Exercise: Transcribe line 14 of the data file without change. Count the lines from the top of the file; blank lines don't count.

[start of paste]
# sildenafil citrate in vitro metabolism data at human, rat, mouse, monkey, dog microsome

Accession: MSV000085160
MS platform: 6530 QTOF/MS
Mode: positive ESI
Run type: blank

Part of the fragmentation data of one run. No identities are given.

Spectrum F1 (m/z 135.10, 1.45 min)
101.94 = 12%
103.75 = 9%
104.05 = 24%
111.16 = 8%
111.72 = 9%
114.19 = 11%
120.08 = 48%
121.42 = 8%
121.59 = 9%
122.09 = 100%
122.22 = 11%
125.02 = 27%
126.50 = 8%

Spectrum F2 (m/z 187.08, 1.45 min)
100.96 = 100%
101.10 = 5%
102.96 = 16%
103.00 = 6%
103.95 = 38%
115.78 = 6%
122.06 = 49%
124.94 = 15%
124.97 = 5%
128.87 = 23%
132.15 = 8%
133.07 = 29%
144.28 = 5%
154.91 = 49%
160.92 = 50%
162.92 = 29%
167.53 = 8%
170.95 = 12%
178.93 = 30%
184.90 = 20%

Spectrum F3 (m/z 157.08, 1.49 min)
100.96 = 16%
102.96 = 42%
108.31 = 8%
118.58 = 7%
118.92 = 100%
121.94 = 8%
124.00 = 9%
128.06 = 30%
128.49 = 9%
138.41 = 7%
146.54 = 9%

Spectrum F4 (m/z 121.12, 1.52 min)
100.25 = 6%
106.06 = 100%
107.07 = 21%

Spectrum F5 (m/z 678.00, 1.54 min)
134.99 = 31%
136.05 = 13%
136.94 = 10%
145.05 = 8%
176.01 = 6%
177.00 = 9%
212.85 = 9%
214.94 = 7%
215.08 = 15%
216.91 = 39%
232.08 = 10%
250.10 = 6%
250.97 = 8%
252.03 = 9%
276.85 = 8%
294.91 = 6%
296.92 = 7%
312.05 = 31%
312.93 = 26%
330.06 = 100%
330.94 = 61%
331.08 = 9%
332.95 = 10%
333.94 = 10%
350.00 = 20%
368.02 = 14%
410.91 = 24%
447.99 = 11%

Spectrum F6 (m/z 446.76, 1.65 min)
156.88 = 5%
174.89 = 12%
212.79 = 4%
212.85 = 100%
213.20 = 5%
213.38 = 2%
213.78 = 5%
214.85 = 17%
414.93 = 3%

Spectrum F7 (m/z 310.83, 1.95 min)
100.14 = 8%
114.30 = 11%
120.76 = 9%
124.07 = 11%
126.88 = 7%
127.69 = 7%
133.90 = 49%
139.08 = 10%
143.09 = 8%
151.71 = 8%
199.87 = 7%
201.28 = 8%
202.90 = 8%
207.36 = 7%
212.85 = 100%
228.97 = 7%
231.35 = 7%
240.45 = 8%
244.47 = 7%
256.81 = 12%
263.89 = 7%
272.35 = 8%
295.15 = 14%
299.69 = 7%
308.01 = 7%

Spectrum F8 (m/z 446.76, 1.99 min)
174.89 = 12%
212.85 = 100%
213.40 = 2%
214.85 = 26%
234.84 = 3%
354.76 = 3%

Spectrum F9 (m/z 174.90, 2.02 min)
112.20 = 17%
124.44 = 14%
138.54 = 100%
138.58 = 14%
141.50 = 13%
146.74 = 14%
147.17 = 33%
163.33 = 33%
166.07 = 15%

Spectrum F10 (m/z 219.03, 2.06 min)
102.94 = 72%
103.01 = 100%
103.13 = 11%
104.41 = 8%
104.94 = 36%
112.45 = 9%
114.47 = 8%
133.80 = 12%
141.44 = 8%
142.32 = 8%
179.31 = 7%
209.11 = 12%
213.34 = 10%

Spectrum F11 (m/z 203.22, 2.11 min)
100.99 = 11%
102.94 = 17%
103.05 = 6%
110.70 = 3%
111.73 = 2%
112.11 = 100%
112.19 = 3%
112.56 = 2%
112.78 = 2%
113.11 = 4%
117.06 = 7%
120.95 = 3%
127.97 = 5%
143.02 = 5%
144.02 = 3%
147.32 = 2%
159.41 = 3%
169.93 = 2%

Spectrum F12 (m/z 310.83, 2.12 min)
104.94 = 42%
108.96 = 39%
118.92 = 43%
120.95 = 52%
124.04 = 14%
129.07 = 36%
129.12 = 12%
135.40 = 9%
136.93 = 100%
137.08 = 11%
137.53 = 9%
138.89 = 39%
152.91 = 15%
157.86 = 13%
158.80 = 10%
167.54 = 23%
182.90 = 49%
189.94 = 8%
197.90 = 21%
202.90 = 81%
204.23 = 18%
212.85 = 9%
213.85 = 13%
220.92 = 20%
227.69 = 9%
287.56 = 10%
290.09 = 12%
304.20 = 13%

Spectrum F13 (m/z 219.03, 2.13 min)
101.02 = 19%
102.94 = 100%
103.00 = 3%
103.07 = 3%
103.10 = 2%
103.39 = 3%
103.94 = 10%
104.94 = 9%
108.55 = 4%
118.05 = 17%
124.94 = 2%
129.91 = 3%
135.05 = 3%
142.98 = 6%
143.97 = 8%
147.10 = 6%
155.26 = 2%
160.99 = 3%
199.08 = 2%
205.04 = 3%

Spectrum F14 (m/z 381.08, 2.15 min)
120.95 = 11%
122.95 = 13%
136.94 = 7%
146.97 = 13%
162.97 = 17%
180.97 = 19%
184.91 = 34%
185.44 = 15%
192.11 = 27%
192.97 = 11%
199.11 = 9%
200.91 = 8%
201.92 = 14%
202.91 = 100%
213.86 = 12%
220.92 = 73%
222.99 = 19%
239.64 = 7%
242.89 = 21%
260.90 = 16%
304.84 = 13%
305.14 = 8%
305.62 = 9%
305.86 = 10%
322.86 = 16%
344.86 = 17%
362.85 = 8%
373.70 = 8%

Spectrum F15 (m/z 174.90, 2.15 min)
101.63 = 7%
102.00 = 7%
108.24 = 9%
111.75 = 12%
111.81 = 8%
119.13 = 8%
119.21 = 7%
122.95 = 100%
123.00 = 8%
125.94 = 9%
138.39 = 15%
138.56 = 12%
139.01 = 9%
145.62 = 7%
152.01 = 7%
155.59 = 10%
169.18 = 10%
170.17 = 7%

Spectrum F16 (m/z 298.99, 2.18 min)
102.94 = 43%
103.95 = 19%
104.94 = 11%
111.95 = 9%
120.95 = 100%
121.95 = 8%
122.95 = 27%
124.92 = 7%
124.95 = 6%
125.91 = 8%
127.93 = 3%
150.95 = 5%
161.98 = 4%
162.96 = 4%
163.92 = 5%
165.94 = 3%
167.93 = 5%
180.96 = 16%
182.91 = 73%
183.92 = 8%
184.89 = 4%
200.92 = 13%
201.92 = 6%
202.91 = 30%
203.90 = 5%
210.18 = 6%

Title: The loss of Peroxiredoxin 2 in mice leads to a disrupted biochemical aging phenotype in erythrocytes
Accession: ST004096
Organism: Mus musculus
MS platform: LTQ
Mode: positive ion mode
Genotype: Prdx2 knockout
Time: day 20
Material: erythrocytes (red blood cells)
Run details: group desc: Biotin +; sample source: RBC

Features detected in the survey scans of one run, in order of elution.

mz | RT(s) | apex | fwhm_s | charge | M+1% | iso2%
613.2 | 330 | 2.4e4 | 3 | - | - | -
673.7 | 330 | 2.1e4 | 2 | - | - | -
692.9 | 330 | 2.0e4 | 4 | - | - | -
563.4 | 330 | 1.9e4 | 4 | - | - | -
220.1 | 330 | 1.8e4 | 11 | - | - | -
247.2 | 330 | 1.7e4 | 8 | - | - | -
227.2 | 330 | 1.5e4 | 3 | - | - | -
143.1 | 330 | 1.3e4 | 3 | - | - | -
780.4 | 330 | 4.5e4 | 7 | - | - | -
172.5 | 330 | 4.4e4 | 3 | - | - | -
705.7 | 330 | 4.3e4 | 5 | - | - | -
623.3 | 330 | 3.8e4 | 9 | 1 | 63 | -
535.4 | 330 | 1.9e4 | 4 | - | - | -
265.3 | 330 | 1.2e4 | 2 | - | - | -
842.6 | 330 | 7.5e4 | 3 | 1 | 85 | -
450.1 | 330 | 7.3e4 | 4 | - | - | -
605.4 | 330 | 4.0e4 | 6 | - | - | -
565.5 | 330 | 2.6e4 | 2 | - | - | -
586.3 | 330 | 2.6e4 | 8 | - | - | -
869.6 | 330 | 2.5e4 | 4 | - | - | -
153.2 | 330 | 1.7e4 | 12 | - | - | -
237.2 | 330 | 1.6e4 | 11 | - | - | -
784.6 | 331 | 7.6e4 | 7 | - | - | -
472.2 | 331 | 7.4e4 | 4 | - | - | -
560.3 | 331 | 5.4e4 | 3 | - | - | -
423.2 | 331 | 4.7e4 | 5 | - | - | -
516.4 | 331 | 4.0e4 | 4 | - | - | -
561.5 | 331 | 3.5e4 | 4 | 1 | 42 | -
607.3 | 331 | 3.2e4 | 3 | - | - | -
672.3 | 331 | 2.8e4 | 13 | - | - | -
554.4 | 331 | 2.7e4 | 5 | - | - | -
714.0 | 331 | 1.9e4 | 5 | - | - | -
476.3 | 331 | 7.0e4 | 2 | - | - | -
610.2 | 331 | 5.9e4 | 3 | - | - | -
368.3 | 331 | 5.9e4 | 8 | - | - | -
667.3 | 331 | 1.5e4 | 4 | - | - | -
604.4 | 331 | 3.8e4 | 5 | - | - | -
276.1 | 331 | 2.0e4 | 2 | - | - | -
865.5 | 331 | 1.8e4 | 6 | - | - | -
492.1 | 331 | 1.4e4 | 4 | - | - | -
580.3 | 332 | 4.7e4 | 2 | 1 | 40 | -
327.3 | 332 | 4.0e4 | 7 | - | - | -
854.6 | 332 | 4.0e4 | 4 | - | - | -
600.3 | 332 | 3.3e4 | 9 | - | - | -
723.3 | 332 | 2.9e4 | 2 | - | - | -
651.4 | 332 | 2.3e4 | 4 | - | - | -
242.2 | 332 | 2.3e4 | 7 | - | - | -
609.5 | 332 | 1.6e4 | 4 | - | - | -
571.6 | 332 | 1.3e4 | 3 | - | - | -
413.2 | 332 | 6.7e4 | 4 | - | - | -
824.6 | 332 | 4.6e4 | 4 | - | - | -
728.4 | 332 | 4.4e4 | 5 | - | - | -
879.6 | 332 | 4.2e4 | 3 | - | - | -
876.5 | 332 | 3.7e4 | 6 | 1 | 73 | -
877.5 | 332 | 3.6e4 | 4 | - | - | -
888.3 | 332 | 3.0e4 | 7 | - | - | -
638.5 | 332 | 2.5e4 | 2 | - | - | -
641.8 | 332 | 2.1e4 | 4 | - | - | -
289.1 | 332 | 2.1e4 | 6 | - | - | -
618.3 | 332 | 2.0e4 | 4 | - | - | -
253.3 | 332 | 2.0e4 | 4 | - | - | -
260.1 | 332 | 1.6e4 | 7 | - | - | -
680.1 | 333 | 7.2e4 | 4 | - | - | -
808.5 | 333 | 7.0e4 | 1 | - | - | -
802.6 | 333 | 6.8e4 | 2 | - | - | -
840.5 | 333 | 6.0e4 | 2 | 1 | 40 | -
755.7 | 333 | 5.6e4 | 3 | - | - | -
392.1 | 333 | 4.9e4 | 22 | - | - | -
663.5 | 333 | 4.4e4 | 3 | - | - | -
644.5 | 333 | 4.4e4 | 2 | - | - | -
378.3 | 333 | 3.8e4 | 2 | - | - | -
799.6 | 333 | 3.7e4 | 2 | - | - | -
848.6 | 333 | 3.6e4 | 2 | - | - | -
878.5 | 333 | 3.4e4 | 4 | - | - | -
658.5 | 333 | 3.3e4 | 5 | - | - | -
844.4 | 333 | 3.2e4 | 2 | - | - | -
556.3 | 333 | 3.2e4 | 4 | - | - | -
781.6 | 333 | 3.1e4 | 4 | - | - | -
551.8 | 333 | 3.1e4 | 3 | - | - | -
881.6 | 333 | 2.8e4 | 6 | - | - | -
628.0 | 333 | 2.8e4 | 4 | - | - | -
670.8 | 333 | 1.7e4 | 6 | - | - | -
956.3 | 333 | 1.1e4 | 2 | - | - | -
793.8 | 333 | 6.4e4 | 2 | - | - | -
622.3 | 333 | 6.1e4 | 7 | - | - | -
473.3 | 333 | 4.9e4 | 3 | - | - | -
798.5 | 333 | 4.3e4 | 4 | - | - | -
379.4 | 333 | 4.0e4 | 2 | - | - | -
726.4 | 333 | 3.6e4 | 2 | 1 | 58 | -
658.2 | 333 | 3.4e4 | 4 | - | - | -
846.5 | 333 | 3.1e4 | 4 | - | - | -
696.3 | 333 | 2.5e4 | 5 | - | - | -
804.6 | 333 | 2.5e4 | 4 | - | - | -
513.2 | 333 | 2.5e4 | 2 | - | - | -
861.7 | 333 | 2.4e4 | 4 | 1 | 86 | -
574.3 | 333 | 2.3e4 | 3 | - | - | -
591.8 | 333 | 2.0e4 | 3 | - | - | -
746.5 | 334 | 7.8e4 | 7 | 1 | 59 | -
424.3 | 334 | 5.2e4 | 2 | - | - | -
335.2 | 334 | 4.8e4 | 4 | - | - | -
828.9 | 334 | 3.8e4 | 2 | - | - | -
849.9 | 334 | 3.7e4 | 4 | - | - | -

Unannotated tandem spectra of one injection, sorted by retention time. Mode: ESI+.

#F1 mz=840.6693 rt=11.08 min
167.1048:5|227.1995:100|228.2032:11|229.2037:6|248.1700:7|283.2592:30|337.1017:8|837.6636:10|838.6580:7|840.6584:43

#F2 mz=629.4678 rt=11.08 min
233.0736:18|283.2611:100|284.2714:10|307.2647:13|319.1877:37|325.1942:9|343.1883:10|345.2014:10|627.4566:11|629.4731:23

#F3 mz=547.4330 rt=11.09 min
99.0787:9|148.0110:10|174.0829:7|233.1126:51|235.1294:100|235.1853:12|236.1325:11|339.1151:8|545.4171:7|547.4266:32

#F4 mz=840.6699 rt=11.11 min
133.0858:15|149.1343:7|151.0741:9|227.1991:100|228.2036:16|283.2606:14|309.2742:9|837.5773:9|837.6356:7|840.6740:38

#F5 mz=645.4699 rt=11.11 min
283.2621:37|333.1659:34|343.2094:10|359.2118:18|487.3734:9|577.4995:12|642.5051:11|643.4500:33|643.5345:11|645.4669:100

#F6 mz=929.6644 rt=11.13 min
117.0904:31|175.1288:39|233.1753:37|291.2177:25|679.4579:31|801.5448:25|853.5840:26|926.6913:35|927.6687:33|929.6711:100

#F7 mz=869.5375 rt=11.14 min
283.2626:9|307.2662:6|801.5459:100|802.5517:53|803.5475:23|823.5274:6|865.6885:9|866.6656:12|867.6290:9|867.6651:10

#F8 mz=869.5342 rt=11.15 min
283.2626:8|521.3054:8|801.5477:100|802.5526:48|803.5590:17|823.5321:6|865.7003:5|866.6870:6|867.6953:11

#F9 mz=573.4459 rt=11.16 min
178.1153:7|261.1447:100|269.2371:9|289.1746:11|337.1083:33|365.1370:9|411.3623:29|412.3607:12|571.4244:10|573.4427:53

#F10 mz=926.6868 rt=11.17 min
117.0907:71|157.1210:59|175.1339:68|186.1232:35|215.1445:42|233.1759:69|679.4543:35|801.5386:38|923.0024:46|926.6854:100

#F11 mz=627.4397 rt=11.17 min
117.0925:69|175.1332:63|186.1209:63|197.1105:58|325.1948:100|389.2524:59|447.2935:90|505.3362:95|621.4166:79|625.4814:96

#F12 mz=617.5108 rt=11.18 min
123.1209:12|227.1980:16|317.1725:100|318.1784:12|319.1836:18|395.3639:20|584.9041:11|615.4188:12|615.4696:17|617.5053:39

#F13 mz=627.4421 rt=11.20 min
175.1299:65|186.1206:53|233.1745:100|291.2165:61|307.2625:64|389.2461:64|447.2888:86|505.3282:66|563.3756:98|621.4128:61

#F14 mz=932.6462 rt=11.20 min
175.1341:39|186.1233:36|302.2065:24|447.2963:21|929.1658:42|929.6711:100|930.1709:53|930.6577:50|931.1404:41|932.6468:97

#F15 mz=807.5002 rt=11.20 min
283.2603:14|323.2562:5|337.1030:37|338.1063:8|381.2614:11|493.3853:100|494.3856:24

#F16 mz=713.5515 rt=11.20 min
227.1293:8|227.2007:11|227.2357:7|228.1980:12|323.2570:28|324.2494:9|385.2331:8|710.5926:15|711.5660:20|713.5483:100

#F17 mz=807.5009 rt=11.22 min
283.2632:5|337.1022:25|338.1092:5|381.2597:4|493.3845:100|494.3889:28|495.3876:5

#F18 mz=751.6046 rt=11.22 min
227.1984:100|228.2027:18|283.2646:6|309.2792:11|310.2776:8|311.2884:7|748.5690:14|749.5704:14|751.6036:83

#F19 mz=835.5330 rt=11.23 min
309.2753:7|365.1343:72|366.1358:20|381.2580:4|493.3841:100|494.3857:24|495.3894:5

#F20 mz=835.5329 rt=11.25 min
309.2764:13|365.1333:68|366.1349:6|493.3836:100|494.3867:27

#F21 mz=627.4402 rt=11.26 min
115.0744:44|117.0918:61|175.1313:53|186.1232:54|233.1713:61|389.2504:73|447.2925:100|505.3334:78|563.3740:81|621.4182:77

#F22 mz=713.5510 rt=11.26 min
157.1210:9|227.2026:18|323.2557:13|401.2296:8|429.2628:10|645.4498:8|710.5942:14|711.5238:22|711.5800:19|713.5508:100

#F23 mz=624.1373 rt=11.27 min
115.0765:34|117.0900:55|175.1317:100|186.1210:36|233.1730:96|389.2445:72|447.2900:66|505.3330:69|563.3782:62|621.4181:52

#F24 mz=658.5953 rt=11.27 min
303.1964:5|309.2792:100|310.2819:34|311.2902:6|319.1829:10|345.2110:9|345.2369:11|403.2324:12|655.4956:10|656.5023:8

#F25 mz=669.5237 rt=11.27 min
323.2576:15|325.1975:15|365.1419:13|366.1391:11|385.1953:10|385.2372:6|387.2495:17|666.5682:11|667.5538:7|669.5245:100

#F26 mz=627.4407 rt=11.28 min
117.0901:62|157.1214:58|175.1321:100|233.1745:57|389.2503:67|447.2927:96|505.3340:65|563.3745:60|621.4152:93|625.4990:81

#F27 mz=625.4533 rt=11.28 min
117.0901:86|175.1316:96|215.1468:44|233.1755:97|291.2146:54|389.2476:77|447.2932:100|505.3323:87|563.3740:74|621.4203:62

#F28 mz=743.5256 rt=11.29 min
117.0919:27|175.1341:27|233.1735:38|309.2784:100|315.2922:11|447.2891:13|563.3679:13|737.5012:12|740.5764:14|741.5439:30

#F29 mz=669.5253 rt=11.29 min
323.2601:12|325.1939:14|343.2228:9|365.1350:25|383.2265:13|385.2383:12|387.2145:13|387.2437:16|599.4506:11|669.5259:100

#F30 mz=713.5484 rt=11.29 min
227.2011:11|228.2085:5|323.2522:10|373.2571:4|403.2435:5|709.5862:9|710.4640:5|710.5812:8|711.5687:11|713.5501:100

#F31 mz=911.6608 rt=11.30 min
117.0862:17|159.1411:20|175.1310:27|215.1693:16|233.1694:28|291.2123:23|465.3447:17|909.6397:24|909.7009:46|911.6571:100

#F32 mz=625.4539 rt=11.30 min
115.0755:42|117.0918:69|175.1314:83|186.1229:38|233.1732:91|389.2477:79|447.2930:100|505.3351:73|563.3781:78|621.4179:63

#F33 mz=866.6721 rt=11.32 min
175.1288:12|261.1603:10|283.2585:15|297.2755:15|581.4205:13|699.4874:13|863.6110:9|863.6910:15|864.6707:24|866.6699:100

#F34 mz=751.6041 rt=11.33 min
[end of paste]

120.08 = 48%